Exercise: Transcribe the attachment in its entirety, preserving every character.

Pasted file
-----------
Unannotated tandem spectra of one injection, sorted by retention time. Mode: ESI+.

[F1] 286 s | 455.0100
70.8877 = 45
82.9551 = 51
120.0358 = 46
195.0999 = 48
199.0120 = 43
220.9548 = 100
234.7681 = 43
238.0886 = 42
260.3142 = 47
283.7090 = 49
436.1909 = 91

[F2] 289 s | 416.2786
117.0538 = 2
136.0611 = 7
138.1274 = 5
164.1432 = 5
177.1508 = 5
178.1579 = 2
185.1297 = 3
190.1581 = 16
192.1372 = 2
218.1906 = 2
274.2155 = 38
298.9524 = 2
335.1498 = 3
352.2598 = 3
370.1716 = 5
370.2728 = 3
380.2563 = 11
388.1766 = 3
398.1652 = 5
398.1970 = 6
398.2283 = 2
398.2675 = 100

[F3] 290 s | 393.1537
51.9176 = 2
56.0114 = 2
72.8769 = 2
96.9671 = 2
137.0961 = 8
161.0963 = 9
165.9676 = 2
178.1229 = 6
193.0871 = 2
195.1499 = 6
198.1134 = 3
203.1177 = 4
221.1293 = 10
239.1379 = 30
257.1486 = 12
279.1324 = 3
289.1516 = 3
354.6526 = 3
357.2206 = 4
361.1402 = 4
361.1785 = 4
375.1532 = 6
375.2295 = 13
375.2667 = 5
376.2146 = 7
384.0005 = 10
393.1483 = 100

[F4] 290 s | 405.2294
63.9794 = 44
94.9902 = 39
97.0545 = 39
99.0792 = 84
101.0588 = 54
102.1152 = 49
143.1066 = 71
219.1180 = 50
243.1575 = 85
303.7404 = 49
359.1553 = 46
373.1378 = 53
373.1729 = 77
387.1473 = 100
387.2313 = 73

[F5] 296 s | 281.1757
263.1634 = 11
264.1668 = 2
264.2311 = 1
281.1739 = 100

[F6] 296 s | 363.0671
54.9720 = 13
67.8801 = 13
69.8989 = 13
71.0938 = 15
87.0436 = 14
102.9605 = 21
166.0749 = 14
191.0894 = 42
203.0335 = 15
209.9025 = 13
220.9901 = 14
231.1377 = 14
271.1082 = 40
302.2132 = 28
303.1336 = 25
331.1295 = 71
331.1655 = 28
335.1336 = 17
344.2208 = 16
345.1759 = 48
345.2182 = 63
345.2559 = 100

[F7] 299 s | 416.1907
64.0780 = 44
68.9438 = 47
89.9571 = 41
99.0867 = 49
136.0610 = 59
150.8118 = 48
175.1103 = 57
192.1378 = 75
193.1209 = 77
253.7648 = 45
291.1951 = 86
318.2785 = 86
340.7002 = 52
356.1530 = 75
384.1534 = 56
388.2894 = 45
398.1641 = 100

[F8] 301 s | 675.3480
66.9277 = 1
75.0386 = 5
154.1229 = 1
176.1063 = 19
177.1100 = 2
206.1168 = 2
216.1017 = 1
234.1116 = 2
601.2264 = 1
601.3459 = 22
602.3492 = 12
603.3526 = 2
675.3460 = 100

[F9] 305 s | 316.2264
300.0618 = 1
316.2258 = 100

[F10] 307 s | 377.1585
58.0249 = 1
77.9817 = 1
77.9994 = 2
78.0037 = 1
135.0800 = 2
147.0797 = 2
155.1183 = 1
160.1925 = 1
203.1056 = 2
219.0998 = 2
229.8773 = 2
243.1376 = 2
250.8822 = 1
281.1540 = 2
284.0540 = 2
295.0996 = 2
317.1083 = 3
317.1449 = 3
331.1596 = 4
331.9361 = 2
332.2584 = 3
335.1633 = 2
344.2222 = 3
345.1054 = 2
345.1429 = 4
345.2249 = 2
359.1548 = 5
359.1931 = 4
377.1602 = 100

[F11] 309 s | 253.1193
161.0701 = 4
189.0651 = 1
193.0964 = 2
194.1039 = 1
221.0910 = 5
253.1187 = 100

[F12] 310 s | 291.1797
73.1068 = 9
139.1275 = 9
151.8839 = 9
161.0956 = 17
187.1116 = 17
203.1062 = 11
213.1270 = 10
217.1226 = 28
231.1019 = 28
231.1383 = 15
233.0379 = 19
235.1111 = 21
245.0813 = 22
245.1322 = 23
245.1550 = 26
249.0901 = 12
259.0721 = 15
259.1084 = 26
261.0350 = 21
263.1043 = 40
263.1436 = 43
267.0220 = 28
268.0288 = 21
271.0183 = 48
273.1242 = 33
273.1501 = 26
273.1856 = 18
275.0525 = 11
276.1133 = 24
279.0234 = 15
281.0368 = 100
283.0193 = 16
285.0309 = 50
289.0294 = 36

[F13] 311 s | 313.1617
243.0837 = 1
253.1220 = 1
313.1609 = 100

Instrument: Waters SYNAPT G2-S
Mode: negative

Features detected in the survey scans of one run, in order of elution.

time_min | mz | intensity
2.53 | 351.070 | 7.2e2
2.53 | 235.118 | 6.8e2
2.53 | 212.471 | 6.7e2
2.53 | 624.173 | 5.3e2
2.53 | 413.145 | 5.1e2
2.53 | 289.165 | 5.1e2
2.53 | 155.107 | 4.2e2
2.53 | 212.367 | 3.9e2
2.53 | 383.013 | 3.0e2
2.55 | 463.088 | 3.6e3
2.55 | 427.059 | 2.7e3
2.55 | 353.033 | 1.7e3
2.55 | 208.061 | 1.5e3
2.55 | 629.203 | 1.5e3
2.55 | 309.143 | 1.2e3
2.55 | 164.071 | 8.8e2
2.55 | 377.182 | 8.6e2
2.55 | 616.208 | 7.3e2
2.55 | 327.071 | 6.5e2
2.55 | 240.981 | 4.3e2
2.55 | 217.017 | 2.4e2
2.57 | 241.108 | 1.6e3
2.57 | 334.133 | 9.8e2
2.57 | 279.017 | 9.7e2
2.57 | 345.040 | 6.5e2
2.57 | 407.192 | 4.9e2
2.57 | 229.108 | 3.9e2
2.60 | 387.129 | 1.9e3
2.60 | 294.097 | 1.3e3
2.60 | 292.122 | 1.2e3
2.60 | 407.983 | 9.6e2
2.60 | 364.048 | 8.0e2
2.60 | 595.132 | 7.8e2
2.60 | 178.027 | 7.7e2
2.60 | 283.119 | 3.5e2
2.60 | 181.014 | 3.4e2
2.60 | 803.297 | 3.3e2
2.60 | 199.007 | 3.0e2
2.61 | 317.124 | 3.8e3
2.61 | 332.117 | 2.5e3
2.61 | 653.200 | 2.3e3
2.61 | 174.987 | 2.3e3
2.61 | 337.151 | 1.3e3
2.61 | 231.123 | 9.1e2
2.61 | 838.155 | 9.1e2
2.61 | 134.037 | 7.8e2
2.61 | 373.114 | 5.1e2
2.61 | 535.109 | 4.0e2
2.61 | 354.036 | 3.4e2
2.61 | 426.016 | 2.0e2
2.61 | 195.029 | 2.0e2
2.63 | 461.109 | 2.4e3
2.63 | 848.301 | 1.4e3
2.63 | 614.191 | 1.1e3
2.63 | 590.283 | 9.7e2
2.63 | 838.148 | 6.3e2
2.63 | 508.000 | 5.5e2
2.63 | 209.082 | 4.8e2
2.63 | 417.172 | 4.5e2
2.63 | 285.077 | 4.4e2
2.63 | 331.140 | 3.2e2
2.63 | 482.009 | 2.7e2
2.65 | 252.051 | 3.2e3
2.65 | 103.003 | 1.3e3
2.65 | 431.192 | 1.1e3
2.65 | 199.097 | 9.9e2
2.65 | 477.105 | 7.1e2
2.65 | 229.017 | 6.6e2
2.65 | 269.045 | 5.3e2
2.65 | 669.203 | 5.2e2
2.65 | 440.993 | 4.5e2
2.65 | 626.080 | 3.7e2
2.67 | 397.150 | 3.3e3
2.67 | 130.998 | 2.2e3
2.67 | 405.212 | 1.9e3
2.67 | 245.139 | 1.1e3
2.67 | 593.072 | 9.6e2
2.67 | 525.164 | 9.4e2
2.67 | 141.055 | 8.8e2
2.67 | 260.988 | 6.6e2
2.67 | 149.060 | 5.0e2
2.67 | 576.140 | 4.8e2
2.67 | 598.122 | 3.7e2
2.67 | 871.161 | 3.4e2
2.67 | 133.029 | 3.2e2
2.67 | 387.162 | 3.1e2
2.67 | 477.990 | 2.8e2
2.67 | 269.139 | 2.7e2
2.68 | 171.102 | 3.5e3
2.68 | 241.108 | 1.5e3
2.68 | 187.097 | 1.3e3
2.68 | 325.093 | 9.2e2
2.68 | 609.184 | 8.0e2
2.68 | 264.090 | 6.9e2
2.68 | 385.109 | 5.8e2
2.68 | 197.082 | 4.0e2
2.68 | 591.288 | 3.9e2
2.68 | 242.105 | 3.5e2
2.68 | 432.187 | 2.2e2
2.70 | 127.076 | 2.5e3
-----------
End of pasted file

Unannotated tandem spectra of one injection, sorted by retention time. Mode: ESI+.

[F1] 286 s | 455.0100
70.8877 = 45
82.9551 = 51
120.0358 = 46
195.0999 = 48
199.0120 = 43
220.9548 = 100
234.7681 = 43
238.0886 = 42
260.3142 = 47
283.7090 = 49
436.1909 = 91

[F2] 289 s | 416.2786
117.0538 = 2
136.0611 = 7
138.1274 = 5
164.1432 = 5
177.1508 = 5
178.1579 = 2
185.1297 = 3
190.1581 = 16
192.1372 = 2
218.1906 = 2
274.2155 = 38
298.9524 = 2
335.1498 = 3
352.2598 = 3
370.1716 = 5
370.2728 = 3
380.2563 = 11
388.1766 = 3
398.1652 = 5
398.1970 = 6
398.2283 = 2
398.2675 = 100

[F3] 290 s | 393.1537
51.9176 = 2
56.0114 = 2
72.8769 = 2
96.9671 = 2
137.0961 = 8
161.0963 = 9
165.9676 = 2
178.1229 = 6
193.0871 = 2
195.1499 = 6
198.1134 = 3
203.1177 = 4
221.1293 = 10
239.1379 = 30
257.1486 = 12
279.1324 = 3
289.1516 = 3
354.6526 = 3
357.2206 = 4
361.1402 = 4
361.1785 = 4
375.1532 = 6
375.2295 = 13
375.2667 = 5
376.2146 = 7
384.0005 = 10
393.1483 = 100

[F4] 290 s | 405.2294
63.9794 = 44
94.9902 = 39
97.0545 = 39
99.0792 = 84
101.0588 = 54
102.1152 = 49
143.1066 = 71
219.1180 = 50
243.1575 = 85
303.7404 = 49
359.1553 = 46
373.1378 = 53
373.1729 = 77
387.1473 = 100
387.2313 = 73

[F5] 296 s | 281.1757
263.1634 = 11
264.1668 = 2
264.2311 = 1
281.1739 = 100

[F6] 296 s | 363.0671
54.9720 = 13
67.8801 = 13
69.8989 = 13
71.0938 = 15
87.0436 = 14
102.9605 = 21
166.0749 = 14
191.0894 = 42
203.0335 = 15
209.9025 = 13
220.9901 = 14
231.1377 = 14
271.1082 = 40
302.2132 = 28
303.1336 = 25
331.1295 = 71
331.1655 = 28
335.1336 = 17
344.2208 = 16
345.1759 = 48
345.2182 = 63
345.2559 = 100

[F7] 299 s | 416.1907
64.0780 = 44
68.9438 = 47
89.9571 = 41
99.0867 = 49
136.0610 = 59
150.8118 = 48
175.1103 = 57
192.1378 = 75
193.1209 = 77
253.7648 = 45
291.1951 = 86
318.2785 = 86
340.7002 = 52
356.1530 = 75
384.1534 = 56
388.2894 = 45
398.1641 = 100

[F8] 301 s | 675.3480
66.9277 = 1
75.0386 = 5
154.1229 = 1
176.1063 = 19
177.1100 = 2
206.1168 = 2
216.1017 = 1
234.1116 = 2
601.2264 = 1
601.3459 = 22
602.3492 = 12
603.3526 = 2
675.3460 = 100

[F9] 305 s | 316.2264
300.0618 = 1
316.2258 = 100

[F10] 307 s | 377.1585
58.0249 = 1
77.9817 = 1
77.9994 = 2
78.0037 = 1
135.0800 = 2
147.0797 = 2
155.1183 = 1
160.1925 = 1
203.1056 = 2
219.0998 = 2
229.8773 = 2
243.1376 = 2
250.8822 = 1
281.1540 = 2
284.0540 = 2
295.0996 = 2
317.1083 = 3
317.1449 = 3
331.1596 = 4
331.9361 = 2
332.2584 = 3
335.1633 = 2
344.2222 = 3
345.1054 = 2
345.1429 = 4
345.2249 = 2
359.1548 = 5
359.1931 = 4
377.1602 = 100

[F11] 309 s | 253.1193
161.0701 = 4
189.0651 = 1
193.0964 = 2
194.1039 = 1
221.0910 = 5
253.1187 = 100

[F12] 310 s | 291.1797
73.1068 = 9
139.1275 = 9
151.8839 = 9
161.0956 = 17
187.1116 = 17
203.1062 = 11
213.1270 = 10
217.1226 = 28
231.1019 = 28
231.1383 = 15
233.0379 = 19
235.1111 = 21
245.0813 = 22
245.1322 = 23
245.1550 = 26
249.0901 = 12
259.0721 = 15
259.1084 = 26
261.0350 = 21
263.1043 = 40
263.1436 = 43
267.0220 = 28
268.0288 = 21
271.0183 = 48
273.1242 = 33
273.1501 = 26
273.1856 = 18
275.0525 = 11
276.1133 = 24
279.0234 = 15
281.0368 = 100
283.0193 = 16
285.0309 = 50
289.0294 = 36

[F13] 311 s | 313.1617
243.0837 = 1
253.1220 = 1
313.1609 = 100

Instrument: Waters SYNAPT G2-S
Mode: negative

Features detected in the survey scans of one run, in order of elution.

time_min | mz | intensity
2.53 | 351.070 | 7.2e2
2.53 | 235.118 | 6.8e2
2.53 | 212.471 | 6.7e2
2.53 | 624.173 | 5.3e2
2.53 | 413.145 | 5.1e2
2.53 | 289.165 | 5.1e2
2.53 | 155.107 | 4.2e2
2.53 | 212.367 | 3.9e2
2.53 | 383.013 | 3.0e2
2.55 | 463.088 | 3.6e3
2.55 | 427.059 | 2.7e3
2.55 | 353.033 | 1.7e3
2.55 | 208.061 | 1.5e3
2.55 | 629.203 | 1.5e3
2.55 | 309.143 | 1.2e3
2.55 | 164.071 | 8.8e2
2.55 | 377.182 | 8.6e2
2.55 | 616.208 | 7.3e2
2.55 | 327.071 | 6.5e2
2.55 | 240.981 | 4.3e2
2.55 | 217.017 | 2.4e2
2.57 | 241.108 | 1.6e3
2.57 | 334.133 | 9.8e2
2.57 | 279.017 | 9.7e2
2.57 | 345.040 | 6.5e2
2.57 | 407.192 | 4.9e2
2.57 | 229.108 | 3.9e2
2.60 | 387.129 | 1.9e3
2.60 | 294.097 | 1.3e3
2.60 | 292.122 | 1.2e3
2.60 | 407.983 | 9.6e2
2.60 | 364.048 | 8.0e2
2.60 | 595.132 | 7.8e2
2.60 | 178.027 | 7.7e2
2.60 | 283.119 | 3.5e2
2.60 | 181.014 | 3.4e2
2.60 | 803.297 | 3.3e2
2.60 | 199.007 | 3.0e2
2.61 | 317.124 | 3.8e3
2.61 | 332.117 | 2.5e3
2.61 | 653.200 | 2.3e3
2.61 | 174.987 | 2.3e3
2.61 | 337.151 | 1.3e3
2.61 | 231.123 | 9.1e2
2.61 | 838.155 | 9.1e2
2.61 | 134.037 | 7.8e2
2.61 | 373.114 | 5.1e2
2.61 | 535.109 | 4.0e2
2.61 | 354.036 | 3.4e2
2.61 | 426.016 | 2.0e2
2.61 | 195.029 | 2.0e2
2.63 | 461.109 | 2.4e3
2.63 | 848.301 | 1.4e3
2.63 | 614.191 | 1.1e3
2.63 | 590.283 | 9.7e2
2.63 | 838.148 | 6.3e2
2.63 | 508.000 | 5.5e2
2.63 | 209.082 | 4.8e2
2.63 | 417.172 | 4.5e2
2.63 | 285.077 | 4.4e2
2.63 | 331.140 | 3.2e2
2.63 | 482.009 | 2.7e2
2.65 | 252.051 | 3.2e3
2.65 | 103.003 | 1.3e3
2.65 | 431.192 | 1.1e3
2.65 | 199.097 | 9.9e2
2.65 | 477.105 | 7.1e2
2.65 | 229.017 | 6.6e2
2.65 | 269.045 | 5.3e2
2.65 | 669.203 | 5.2e2
2.65 | 440.993 | 4.5e2
2.65 | 626.080 | 3.7e2
2.67 | 397.150 | 3.3e3
2.67 | 130.998 | 2.2e3
2.67 | 405.212 | 1.9e3
2.67 | 245.139 | 1.1e3
2.67 | 593.072 | 9.6e2
2.67 | 525.164 | 9.4e2
2.67 | 141.055 | 8.8e2
2.67 | 260.988 | 6.6e2
2.67 | 149.060 | 5.0e2
2.67 | 576.140 | 4.8e2
2.67 | 598.122 | 3.7e2
2.67 | 871.161 | 3.4e2
2.67 | 133.029 | 3.2e2
2.67 | 387.162 | 3.1e2
2.67 | 477.990 | 2.8e2
2.67 | 269.139 | 2.7e2
2.68 | 171.102 | 3.5e3
2.68 | 241.108 | 1.5e3
2.68 | 187.097 | 1.3e3
2.68 | 325.093 | 9.2e2
2.68 | 609.184 | 8.0e2
2.68 | 264.090 | 6.9e2
2.68 | 385.109 | 5.8e2
2.68 | 197.082 | 4.0e2
2.68 | 591.288 | 3.9e2
2.68 | 242.105 | 3.5e2
2.68 | 432.187 | 2.2e2
2.70 | 127.076 | 2.5e3